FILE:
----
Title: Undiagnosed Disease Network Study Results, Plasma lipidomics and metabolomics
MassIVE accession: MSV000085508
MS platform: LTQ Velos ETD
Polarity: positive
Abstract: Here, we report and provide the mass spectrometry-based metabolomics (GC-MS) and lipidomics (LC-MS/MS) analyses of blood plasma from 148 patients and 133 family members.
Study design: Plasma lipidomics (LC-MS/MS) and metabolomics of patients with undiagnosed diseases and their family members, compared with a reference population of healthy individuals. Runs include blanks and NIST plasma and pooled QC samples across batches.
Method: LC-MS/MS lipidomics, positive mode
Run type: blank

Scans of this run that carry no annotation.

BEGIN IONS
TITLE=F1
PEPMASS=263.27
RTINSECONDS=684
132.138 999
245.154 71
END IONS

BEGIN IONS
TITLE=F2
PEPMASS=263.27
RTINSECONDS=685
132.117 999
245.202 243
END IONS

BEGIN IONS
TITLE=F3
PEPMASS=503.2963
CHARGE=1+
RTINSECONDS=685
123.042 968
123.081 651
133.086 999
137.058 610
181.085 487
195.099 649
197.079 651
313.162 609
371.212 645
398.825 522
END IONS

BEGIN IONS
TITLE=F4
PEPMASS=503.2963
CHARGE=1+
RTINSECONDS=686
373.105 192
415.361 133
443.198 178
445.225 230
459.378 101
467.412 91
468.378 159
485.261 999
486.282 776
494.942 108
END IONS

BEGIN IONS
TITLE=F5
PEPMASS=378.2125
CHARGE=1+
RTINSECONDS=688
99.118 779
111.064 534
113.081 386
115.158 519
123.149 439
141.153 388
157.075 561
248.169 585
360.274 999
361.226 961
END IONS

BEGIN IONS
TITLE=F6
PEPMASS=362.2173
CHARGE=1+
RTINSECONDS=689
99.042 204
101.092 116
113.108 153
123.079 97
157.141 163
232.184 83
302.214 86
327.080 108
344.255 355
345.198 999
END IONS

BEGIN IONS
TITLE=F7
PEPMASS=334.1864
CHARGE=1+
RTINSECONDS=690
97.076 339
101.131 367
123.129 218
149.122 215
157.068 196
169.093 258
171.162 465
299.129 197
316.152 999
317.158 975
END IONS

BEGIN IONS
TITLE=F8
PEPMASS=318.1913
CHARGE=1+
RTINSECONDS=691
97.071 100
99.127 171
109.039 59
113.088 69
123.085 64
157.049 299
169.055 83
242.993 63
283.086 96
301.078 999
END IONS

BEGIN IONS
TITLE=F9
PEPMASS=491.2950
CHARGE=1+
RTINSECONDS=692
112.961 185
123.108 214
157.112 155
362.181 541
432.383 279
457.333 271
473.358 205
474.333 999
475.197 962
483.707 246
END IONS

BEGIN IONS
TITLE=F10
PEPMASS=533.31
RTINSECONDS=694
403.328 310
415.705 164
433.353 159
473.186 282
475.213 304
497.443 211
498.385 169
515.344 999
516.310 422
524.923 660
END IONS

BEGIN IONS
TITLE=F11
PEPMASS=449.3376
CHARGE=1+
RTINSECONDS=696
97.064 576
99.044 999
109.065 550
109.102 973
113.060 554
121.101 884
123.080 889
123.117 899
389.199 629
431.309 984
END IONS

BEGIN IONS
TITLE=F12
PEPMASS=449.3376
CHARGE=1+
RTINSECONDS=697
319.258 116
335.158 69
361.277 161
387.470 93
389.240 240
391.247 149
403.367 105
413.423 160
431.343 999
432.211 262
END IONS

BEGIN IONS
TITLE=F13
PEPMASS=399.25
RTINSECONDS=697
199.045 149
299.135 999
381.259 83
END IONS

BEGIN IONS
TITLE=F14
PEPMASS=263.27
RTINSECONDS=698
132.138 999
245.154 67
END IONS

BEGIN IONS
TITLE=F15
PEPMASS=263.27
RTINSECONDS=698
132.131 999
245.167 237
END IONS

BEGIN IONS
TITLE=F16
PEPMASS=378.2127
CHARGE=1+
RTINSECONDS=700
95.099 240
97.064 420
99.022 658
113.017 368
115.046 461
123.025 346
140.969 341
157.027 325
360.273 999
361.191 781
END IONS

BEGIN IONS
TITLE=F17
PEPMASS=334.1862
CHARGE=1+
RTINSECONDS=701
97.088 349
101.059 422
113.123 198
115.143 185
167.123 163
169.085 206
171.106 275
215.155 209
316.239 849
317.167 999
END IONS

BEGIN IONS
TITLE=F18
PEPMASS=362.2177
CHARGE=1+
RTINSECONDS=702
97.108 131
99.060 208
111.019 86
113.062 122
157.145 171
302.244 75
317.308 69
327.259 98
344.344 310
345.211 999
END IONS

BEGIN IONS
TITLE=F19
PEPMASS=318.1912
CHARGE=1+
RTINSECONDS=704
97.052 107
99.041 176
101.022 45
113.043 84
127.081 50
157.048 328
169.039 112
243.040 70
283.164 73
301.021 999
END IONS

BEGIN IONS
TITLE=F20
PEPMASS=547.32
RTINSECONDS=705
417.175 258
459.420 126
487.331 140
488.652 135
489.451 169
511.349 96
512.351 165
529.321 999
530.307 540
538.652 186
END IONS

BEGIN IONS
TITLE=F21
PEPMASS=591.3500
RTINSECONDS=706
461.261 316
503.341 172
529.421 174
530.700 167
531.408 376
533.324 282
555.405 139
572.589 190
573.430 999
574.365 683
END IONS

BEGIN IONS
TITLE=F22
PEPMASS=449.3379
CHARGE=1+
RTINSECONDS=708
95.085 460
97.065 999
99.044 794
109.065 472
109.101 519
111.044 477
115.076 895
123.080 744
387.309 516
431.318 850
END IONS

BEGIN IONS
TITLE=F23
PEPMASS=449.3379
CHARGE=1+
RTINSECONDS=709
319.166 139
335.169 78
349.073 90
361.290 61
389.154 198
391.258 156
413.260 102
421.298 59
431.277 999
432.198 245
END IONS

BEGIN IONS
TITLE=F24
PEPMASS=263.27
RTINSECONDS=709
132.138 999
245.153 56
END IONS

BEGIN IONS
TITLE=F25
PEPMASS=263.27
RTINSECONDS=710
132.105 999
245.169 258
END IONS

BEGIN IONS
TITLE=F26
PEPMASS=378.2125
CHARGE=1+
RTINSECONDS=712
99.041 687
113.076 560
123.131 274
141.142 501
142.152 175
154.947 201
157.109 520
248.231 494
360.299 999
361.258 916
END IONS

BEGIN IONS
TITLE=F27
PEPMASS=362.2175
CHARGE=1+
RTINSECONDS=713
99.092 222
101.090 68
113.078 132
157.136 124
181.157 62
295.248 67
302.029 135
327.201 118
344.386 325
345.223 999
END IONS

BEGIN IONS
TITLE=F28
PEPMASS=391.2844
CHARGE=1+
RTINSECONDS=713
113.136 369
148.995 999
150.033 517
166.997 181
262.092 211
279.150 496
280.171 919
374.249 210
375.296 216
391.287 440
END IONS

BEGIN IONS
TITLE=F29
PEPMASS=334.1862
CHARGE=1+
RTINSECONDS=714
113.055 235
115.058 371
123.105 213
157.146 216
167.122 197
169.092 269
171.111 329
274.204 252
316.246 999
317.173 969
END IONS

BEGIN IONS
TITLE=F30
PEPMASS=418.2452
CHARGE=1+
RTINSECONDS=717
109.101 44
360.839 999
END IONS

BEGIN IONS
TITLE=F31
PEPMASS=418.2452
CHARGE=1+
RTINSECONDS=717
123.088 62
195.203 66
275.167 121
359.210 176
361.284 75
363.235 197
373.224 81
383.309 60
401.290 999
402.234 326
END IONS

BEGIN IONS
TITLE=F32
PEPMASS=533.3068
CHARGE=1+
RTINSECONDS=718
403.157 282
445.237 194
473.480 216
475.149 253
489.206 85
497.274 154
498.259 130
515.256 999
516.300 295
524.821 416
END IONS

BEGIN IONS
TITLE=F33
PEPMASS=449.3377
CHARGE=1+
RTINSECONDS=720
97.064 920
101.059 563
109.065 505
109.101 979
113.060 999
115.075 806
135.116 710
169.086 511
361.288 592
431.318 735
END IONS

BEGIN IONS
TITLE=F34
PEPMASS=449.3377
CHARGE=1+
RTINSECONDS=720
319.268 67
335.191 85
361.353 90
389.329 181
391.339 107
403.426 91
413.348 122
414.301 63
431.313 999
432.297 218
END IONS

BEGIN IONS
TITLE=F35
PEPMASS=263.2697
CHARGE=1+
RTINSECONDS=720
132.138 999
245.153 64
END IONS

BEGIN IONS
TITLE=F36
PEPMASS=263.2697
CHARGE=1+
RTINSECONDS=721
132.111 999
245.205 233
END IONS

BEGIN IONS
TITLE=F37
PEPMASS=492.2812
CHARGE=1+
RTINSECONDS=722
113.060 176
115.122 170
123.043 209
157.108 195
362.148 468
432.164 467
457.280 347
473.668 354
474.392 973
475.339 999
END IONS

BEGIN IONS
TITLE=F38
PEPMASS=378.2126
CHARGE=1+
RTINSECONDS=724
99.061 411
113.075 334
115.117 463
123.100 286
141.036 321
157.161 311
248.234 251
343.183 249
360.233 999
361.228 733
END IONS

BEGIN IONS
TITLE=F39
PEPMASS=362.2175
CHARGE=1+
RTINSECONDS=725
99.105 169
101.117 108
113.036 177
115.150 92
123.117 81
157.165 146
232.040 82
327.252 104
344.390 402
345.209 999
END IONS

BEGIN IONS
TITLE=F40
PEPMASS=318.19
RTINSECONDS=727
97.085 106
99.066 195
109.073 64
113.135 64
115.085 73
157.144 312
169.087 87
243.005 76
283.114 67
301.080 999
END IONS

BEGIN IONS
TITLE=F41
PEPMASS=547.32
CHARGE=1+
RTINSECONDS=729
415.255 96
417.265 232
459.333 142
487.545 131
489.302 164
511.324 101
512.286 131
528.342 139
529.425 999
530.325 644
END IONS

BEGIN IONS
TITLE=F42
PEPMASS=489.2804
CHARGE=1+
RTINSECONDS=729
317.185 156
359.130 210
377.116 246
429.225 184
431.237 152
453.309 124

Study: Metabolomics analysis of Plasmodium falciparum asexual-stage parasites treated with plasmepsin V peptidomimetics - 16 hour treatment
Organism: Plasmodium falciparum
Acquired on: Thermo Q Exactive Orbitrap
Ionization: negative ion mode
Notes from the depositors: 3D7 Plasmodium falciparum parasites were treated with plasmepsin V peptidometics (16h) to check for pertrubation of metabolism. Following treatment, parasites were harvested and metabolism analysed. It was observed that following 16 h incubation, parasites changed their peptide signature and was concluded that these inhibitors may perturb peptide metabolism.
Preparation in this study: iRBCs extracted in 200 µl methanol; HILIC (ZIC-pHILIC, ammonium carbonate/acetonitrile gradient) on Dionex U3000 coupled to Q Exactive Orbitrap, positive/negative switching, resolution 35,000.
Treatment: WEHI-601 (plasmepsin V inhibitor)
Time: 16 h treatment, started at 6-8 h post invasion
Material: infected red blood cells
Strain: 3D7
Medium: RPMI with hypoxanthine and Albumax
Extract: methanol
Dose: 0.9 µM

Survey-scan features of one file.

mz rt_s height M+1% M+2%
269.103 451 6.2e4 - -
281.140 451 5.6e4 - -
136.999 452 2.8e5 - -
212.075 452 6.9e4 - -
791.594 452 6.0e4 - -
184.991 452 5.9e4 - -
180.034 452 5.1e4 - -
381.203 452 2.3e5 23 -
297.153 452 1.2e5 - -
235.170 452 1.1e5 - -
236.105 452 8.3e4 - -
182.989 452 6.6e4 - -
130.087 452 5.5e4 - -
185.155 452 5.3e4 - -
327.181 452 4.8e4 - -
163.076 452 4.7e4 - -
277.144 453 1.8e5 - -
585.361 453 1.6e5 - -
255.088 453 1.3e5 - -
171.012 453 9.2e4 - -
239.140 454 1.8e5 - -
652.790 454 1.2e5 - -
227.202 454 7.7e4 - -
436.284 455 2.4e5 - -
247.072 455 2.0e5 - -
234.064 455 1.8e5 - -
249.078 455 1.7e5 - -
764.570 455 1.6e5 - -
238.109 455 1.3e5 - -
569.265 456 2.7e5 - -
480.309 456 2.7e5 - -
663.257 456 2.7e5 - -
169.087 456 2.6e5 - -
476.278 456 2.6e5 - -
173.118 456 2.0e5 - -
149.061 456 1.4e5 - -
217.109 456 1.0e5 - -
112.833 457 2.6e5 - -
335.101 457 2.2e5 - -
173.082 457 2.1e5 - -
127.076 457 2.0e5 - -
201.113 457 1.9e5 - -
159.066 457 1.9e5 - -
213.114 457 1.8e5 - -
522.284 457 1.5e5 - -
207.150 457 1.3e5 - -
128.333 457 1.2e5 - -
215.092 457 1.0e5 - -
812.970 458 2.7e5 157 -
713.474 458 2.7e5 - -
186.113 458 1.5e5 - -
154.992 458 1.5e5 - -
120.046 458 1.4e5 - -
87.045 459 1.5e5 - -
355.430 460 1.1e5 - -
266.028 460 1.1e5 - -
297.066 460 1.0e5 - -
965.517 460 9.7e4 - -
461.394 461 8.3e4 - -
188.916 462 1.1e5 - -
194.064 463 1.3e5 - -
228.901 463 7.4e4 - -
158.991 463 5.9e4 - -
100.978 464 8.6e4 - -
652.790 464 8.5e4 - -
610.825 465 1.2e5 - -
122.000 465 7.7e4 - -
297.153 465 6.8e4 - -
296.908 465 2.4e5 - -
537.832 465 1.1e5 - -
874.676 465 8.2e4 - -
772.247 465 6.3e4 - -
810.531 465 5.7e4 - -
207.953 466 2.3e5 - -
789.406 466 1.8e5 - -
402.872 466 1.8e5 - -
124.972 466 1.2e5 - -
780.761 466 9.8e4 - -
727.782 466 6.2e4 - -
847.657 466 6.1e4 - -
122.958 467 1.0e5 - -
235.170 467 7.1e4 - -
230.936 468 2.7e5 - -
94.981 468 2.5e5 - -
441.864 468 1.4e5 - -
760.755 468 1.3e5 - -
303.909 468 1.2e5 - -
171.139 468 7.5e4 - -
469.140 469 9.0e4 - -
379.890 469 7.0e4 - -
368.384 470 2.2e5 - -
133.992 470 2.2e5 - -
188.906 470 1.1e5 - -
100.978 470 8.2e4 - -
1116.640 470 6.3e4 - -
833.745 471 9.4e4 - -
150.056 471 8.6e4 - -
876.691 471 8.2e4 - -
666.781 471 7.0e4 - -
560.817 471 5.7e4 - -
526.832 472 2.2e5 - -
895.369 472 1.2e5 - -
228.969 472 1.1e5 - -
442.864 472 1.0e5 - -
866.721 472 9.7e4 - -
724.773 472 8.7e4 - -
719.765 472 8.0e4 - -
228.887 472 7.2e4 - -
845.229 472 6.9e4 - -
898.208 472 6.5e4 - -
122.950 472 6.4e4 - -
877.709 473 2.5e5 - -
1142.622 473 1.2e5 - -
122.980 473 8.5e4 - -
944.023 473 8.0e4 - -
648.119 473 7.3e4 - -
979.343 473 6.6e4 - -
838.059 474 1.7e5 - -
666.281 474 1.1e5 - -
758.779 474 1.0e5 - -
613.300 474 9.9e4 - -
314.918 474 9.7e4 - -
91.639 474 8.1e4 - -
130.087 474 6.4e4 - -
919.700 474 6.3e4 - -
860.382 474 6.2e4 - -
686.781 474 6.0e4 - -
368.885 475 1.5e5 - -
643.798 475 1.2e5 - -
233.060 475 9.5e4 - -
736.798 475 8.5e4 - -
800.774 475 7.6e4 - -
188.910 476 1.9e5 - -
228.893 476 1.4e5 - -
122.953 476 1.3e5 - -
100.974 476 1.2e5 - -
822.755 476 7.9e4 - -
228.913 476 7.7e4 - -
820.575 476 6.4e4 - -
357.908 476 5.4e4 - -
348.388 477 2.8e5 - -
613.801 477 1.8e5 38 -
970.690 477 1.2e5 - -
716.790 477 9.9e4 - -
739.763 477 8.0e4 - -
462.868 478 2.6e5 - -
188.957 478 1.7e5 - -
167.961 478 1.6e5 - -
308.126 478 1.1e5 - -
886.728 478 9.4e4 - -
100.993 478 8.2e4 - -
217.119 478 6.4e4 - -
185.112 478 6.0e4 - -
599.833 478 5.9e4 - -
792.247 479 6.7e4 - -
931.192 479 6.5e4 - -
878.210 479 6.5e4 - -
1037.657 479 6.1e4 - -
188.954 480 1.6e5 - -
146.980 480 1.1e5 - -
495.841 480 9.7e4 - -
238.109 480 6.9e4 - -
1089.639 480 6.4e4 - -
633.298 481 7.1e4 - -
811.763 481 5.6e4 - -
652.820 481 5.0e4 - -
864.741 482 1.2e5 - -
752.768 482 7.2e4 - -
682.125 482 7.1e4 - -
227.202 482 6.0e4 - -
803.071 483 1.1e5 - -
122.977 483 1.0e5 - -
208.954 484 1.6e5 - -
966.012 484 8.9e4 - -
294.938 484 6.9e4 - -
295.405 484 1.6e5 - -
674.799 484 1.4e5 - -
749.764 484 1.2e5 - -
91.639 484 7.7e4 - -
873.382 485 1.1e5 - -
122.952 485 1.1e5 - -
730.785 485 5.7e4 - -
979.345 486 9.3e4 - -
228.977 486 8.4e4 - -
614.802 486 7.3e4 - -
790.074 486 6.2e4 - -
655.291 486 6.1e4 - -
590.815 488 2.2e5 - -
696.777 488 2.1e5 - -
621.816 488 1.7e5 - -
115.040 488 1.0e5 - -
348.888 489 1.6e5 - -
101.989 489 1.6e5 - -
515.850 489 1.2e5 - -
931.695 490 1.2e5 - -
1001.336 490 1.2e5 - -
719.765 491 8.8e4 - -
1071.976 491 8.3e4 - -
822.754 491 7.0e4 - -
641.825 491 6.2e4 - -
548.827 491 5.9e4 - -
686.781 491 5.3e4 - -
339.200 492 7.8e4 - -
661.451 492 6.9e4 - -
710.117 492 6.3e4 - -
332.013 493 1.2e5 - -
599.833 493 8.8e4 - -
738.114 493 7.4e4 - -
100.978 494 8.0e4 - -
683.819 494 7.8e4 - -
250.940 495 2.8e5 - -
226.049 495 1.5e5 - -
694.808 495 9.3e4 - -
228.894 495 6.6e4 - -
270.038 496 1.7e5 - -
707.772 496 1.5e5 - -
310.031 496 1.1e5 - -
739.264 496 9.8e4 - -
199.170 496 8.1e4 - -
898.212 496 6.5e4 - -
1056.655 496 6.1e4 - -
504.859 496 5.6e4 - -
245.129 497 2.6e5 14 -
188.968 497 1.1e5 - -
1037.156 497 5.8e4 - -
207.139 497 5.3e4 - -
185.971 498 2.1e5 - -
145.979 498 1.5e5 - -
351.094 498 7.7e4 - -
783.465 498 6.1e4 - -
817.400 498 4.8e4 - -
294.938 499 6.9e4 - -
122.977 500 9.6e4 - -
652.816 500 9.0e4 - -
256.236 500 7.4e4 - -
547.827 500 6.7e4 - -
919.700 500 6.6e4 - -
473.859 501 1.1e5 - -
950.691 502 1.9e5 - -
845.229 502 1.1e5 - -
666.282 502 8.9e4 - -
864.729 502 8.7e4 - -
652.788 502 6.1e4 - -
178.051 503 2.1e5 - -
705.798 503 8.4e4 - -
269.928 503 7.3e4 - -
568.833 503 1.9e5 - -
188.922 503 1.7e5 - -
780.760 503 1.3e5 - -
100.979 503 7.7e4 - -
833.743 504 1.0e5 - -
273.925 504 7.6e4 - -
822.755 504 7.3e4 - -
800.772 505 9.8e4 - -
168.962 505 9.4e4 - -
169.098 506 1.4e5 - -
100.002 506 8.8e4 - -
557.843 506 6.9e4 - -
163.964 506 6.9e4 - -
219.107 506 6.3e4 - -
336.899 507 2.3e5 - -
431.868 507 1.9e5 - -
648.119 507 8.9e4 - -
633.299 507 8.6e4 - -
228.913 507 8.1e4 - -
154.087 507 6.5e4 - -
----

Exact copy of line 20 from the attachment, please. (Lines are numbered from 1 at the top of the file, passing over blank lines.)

RTINSECONDS=685